Frequently Asked Questions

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What is the Wisconsin Sexual Assault Kit Initiative?

The Wisconsin Sexual Assault Kit Initiative (WiSAKI) is a statewide effort to address the accumulation of unsubmitted sexual assault kits (SAKs) in the possession of local law enforcement agencies and hospitals. Initiated by the Attorney General’s Sexual Assault Response Team (AG SART) and led by the Wisconsin Department of Justice (DOJ), WiSAKI is a collaborative effort among law enforcement, victim advocates, sexual assault nurse examiners, prosecutors, health care systems, and the Wisconsin State Crime Lab (WSCL).  

What is an unsubmitted sexual assault kit?

An unsubmitted sexual assault kit is a sexual assault kit that has not been submitted to a forensic laboratory for testing and analysis using Combined DNA Index System (CODIS) eligible DNA methodologies. For more information about CODIS, click here.

Is there information on the number of sexual assault kits inventoried, how many will be tested, and why they weren't tested before?

WiSAKI conducted a detailed, statewide inventory of every unsubmitted sexual assault kit in the possession of law enforcement agencies and hospitals across the state. After a year of collecting case-specific information from all of Wisconsin’s 557 law enforcement agencies and every hospital that conducts forensic exams, DOJ was able to report to BJA that there were approximately 6,300 sexual assault kits around the state. Data about kits inventoried and which kits will be tested can be found on the Data & Results page.

Are all of the kits being tested?

While most of the previously unsubmitted sexual assault kits (SAKs) will be tested, the WiSAKI project's victim centered approach has meant there are certain circumstances in which the SAKs are not currently designated for testing. To learn more about those reasons and the breakdown click here.

Will you only test a kit if the survivor consents?

For the majority of the cases, if the victim reported the assault to law enforcement, that is interpreted as consent to test their kit. If the victim did not report to law enforcement the kit will not be tested. The exception to this rule is for assaults occurring after July 1, 2011, in which the suspect is not identified to law enforcement. State statute (§ 175.405) requires that these kits be submitted to the WSCL.

Can a survivor have a kit collected without reporting to law enforcement?


The new protocol was implemented in January of 2016, allowing a hospital to send the kit directly to the WSCL for storage for up to ten years (the statute of limitations for second and third degree sexual assault in Wisconsin). At the end of that ten years, if the survivor hasn’t come forward to report the assault, the kit will be destroyed. If the survivor does come forward to report the assault, law enforcement will request the WSCL test the kit.

How is WiSAKI notifying survivors about this initiative?

In collaboration with the Wisconsin Coalition Against Sexual Assault (WCASA), local sexual assault service providers and sexual assault survivors, the By Your Side campaign was launched in January of 2017. By Your Side provides a venue for survivors to reach out for information about their kit or the testing efforts in general on their terms, when they’re ready. 

Will victims be notified of the results of the testing of their kit?

Victim notification is a crucial step in this process and must be performed with the utmost respect for the survivor’s confidentiality and privacy. While individual law enforcement jurisdictions will ultimately decide when and how to notify survivors, there are recommended practices and protocols available to ensure that notification is accomplished in a timely, victim-centered and trauma-informed manner:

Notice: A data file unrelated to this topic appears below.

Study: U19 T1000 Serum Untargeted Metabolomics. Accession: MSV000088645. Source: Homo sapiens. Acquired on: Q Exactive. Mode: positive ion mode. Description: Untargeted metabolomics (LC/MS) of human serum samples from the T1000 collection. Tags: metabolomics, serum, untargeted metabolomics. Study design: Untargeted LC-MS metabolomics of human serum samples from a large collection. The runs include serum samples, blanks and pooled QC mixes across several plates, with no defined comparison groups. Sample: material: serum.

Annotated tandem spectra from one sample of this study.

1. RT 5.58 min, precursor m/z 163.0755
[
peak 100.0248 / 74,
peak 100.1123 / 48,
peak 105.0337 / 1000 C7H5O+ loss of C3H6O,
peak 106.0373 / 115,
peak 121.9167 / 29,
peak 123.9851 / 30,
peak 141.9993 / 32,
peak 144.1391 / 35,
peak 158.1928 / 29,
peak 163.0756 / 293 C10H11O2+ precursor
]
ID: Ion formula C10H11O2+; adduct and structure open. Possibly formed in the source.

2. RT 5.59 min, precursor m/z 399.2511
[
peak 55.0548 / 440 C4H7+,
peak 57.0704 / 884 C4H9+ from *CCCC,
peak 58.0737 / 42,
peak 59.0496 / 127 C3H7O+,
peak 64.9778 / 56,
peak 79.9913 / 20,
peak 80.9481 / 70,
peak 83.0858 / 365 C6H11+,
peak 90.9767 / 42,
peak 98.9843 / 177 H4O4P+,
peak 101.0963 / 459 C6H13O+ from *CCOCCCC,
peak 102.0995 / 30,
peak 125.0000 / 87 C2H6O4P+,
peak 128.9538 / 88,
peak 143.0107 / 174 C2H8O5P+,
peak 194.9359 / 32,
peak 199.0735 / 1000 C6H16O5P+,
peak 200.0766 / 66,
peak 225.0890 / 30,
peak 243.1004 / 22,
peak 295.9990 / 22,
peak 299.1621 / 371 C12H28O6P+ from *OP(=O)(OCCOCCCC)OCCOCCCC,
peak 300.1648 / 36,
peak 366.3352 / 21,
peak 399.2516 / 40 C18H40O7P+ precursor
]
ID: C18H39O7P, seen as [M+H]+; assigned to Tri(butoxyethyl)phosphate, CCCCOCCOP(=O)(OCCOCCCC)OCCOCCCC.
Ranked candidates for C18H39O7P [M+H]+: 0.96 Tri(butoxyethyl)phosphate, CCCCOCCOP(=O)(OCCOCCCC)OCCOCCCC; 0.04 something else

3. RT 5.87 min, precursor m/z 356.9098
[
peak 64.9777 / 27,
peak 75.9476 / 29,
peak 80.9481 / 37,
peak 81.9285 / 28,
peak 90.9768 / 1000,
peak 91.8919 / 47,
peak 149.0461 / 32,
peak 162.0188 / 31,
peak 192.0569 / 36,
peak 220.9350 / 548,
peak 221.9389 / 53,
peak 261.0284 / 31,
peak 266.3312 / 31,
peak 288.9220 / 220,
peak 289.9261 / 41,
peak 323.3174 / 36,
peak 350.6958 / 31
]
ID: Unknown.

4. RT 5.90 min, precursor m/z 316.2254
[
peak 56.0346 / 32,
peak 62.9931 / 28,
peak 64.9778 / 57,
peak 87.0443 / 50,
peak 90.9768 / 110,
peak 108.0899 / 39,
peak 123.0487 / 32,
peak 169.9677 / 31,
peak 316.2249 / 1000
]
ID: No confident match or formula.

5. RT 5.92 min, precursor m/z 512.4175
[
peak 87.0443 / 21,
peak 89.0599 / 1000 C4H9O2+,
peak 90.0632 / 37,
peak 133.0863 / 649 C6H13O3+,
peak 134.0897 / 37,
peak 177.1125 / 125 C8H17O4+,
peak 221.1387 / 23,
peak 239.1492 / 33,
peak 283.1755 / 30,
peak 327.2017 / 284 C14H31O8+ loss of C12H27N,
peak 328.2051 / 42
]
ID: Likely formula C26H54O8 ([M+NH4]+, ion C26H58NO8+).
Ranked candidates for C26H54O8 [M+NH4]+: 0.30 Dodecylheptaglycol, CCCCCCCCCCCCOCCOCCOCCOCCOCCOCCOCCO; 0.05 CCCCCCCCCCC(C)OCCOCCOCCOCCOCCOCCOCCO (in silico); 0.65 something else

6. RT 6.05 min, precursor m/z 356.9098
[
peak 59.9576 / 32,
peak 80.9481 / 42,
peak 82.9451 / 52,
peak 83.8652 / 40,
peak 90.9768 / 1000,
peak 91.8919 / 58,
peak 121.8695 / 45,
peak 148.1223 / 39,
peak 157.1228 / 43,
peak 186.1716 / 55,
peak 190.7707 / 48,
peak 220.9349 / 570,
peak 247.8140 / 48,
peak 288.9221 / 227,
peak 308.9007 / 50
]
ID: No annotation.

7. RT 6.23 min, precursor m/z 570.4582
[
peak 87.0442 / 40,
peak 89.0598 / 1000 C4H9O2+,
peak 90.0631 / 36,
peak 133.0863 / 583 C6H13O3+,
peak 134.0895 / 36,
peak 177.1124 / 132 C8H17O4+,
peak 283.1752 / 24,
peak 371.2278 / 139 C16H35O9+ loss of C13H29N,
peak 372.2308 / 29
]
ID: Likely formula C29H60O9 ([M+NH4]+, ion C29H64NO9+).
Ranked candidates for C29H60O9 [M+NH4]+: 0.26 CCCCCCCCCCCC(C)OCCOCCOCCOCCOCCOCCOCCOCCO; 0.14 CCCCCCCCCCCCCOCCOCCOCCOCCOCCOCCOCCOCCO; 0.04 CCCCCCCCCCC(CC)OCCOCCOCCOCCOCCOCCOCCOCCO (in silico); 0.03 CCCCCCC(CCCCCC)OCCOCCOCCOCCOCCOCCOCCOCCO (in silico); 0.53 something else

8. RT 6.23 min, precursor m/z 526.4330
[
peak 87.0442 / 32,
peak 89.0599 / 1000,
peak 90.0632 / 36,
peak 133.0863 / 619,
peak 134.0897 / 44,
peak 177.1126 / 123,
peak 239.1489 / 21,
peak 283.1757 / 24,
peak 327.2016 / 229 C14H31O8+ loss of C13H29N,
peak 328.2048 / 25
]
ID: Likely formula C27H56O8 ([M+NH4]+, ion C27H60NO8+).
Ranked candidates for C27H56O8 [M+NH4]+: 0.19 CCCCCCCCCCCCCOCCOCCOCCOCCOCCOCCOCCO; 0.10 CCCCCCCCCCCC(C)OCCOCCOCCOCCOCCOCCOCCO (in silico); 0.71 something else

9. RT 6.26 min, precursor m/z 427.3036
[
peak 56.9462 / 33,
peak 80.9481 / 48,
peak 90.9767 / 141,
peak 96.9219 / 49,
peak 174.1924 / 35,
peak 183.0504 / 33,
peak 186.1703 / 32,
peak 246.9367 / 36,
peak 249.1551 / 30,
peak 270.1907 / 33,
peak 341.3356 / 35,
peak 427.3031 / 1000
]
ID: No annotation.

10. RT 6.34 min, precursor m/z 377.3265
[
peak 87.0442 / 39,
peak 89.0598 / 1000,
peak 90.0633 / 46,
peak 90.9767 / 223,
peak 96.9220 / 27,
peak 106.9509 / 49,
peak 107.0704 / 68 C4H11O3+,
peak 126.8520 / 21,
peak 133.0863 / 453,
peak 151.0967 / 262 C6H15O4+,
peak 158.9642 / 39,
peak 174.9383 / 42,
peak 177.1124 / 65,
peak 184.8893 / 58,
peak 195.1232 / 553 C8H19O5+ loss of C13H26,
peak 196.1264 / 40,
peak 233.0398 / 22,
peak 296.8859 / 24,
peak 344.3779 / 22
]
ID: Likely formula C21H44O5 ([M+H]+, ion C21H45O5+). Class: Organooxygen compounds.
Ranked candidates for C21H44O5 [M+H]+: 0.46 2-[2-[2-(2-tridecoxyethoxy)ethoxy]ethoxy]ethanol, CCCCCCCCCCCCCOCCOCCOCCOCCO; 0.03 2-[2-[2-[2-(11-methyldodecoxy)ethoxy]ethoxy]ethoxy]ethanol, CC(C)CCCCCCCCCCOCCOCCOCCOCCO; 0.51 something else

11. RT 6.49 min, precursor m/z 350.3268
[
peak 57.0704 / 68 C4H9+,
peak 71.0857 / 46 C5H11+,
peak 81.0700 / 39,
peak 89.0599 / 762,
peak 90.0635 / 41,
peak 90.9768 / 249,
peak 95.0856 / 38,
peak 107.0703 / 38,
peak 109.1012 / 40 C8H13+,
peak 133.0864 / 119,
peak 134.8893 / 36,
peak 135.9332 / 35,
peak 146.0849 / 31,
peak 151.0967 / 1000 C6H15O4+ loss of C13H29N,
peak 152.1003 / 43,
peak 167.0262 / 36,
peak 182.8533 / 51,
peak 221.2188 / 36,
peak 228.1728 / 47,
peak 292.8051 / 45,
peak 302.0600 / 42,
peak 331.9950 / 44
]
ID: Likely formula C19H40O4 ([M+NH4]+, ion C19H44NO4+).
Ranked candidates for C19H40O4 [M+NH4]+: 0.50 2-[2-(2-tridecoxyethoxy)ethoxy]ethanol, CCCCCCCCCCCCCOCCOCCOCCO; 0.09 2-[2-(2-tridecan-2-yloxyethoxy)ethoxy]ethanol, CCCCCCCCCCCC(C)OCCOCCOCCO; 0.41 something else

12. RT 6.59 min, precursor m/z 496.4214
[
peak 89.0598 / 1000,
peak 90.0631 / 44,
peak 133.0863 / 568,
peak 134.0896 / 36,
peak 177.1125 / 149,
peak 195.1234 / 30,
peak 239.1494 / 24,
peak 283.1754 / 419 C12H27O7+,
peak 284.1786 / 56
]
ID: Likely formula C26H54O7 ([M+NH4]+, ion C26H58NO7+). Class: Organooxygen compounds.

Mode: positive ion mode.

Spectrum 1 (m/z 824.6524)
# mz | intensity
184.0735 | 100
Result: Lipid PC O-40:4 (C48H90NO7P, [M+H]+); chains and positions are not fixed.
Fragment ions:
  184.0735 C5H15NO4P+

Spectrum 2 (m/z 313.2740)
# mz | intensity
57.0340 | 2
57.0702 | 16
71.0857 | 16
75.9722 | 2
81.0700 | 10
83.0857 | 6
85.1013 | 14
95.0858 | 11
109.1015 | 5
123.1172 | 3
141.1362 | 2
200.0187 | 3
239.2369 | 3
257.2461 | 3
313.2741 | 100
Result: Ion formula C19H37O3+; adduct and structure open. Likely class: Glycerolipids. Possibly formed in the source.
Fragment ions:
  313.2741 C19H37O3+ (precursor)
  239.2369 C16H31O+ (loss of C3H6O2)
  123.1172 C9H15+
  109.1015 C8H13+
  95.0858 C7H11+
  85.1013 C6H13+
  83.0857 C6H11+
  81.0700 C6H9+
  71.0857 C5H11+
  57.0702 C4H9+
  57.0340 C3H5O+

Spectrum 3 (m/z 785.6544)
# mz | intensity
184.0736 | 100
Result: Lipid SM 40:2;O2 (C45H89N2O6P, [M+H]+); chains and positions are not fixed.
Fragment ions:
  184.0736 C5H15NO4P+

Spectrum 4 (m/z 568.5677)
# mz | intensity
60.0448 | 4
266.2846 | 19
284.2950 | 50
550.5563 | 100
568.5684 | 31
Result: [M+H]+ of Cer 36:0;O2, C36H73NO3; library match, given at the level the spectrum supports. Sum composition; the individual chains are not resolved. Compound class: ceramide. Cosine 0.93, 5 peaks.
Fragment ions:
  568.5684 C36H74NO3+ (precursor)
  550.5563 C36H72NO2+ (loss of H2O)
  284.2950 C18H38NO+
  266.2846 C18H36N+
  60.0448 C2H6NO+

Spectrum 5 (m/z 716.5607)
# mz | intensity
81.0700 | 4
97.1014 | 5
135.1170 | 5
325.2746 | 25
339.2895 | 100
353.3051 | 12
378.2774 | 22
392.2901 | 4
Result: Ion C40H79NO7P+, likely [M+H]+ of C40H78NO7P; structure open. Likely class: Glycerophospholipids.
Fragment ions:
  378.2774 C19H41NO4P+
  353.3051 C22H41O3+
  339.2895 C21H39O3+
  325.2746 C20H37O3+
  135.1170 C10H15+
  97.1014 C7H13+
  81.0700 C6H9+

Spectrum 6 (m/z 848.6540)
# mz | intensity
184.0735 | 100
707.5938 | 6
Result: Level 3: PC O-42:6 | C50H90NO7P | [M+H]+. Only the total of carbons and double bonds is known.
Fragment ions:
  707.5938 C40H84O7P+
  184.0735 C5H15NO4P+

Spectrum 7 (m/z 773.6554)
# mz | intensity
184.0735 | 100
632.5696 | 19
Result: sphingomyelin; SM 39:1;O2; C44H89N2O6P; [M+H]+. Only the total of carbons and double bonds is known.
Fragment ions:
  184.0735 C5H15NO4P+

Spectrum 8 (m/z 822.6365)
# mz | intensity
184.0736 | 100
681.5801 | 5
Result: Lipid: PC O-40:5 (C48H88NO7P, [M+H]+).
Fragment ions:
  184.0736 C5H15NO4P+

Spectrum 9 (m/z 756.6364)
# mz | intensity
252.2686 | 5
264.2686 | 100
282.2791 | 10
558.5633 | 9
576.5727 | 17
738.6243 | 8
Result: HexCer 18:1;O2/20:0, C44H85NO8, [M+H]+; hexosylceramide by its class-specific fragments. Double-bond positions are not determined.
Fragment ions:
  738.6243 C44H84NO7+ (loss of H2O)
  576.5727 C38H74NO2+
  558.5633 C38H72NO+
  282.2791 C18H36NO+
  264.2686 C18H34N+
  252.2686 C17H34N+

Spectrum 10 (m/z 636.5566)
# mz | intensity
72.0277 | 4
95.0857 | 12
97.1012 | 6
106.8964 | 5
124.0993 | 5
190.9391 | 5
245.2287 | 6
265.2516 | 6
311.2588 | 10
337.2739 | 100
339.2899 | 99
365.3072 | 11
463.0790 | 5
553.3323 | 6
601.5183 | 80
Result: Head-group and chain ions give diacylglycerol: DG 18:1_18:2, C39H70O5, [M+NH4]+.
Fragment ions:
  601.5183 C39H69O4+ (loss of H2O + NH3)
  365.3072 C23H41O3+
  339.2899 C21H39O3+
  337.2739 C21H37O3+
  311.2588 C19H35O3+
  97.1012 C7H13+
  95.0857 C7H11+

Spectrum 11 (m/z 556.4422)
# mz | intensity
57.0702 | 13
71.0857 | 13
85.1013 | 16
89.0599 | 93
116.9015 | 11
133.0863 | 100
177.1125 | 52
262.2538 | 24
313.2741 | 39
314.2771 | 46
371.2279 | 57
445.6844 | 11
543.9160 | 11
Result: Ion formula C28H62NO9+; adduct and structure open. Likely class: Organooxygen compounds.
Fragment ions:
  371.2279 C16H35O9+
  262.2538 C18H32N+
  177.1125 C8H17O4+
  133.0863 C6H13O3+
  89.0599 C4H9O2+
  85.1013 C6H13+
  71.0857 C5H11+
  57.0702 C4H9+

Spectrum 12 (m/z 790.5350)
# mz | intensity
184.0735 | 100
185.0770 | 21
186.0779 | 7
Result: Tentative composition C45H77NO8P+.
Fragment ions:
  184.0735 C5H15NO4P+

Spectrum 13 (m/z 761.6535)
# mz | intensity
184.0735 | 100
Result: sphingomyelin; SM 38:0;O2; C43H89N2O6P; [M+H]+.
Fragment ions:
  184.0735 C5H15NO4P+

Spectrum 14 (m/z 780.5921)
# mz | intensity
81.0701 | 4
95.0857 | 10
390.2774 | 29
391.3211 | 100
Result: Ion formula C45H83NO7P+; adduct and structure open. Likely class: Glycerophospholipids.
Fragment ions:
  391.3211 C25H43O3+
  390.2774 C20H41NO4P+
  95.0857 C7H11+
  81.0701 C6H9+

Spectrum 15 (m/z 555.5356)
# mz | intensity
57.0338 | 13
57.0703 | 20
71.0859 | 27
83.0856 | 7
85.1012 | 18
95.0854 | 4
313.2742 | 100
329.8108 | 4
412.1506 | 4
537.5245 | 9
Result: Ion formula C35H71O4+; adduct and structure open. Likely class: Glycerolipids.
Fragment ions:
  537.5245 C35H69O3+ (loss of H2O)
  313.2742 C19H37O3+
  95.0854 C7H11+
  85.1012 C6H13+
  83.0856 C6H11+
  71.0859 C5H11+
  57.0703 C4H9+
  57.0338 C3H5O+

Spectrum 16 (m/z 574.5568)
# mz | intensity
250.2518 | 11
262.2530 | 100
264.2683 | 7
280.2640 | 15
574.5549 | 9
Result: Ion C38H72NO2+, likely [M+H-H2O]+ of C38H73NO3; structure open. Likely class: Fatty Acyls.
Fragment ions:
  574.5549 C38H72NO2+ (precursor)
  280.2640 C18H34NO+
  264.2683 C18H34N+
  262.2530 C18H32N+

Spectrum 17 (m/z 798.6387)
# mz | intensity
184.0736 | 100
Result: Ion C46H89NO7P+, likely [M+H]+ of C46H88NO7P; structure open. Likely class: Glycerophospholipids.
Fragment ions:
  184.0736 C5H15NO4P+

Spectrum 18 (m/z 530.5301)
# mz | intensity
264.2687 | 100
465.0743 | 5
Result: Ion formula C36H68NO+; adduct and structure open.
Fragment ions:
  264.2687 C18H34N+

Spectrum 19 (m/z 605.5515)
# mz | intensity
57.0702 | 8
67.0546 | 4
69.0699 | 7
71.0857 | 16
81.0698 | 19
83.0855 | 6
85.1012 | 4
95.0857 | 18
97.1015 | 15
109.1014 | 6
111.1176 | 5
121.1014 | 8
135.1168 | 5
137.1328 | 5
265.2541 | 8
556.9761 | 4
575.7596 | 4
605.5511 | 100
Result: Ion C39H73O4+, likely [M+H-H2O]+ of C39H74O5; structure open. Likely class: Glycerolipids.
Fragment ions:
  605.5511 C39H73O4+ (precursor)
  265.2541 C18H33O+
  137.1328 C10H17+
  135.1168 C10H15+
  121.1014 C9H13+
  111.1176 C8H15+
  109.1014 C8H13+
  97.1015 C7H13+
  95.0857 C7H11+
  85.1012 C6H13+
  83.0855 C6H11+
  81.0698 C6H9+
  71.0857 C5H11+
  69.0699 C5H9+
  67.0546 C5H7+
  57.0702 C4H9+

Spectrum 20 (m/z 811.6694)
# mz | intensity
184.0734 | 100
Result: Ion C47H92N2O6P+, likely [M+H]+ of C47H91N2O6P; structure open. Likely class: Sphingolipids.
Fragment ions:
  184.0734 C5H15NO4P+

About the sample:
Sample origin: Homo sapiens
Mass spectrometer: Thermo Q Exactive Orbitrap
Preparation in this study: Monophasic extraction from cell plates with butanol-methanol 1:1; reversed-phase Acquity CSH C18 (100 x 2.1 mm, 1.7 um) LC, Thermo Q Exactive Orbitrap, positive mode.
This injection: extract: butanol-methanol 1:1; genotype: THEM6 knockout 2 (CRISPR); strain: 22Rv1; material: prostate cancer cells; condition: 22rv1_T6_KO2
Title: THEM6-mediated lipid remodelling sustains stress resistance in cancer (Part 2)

• minimizing the impact of trauma upon the survivors;
  • providing accurate information about the DNA analysis and status of any potential investigation or prosecution; and
  • affording survivors the opportunity to receive counseling and services, regardless of their decision to participate in or assist with any further investigation or prosecution.  


The National SAKI Training and Technical Assistance Team has developed “12 Key Questions to Guide Victim Notification Protocols” to assist local jurisdictions in developing their local policies and practices.

When and where will the kits be tested?

The WI Department of Justice has contracted with Bode Cellmark Forensics and Sorenson Forensics, private, accredited labs, and Marshall University Forensics Science Center, to test the majority of the previously unsubmitted sexual assault kits (SAKs). The kit testing process is complex and it can take anywhere from weeks to months to complete the process for each kit. 

Additional information on the kit testing process can be found here. The results of the testing can be found here.

Who is paying for the testing?

DOJ received grant money to pay for the processing and testing of unsubmitted sexual assault kits. In September 2015, the DOJ was awarded a $2 million grant from the District Attorney’s Office of New York (DANY), solely for expenses related to testing the kits. DOJ was also awarded $2 million grant from the Bureau of Justice Assistance (BJA). The BJA grant covers kit testing, DOJ’s SAKI Sexual Assault Response Team, and the By Your Side campaign.

What is the WiSAKI Sexual Assault Response Team?

DOJ’s Sexual Assault Kit Initiative Sexual Assault Response Team consists of a victim services specialist, two special agents with the Division of Criminal Investigation, one assistant attorney general, and a research analyst.  This team will be available to assist local jurisdictions with victim notification protocols, as well as with investigating and prosecuting cases that may arise from the testing of unsubmitted sexual assault kits.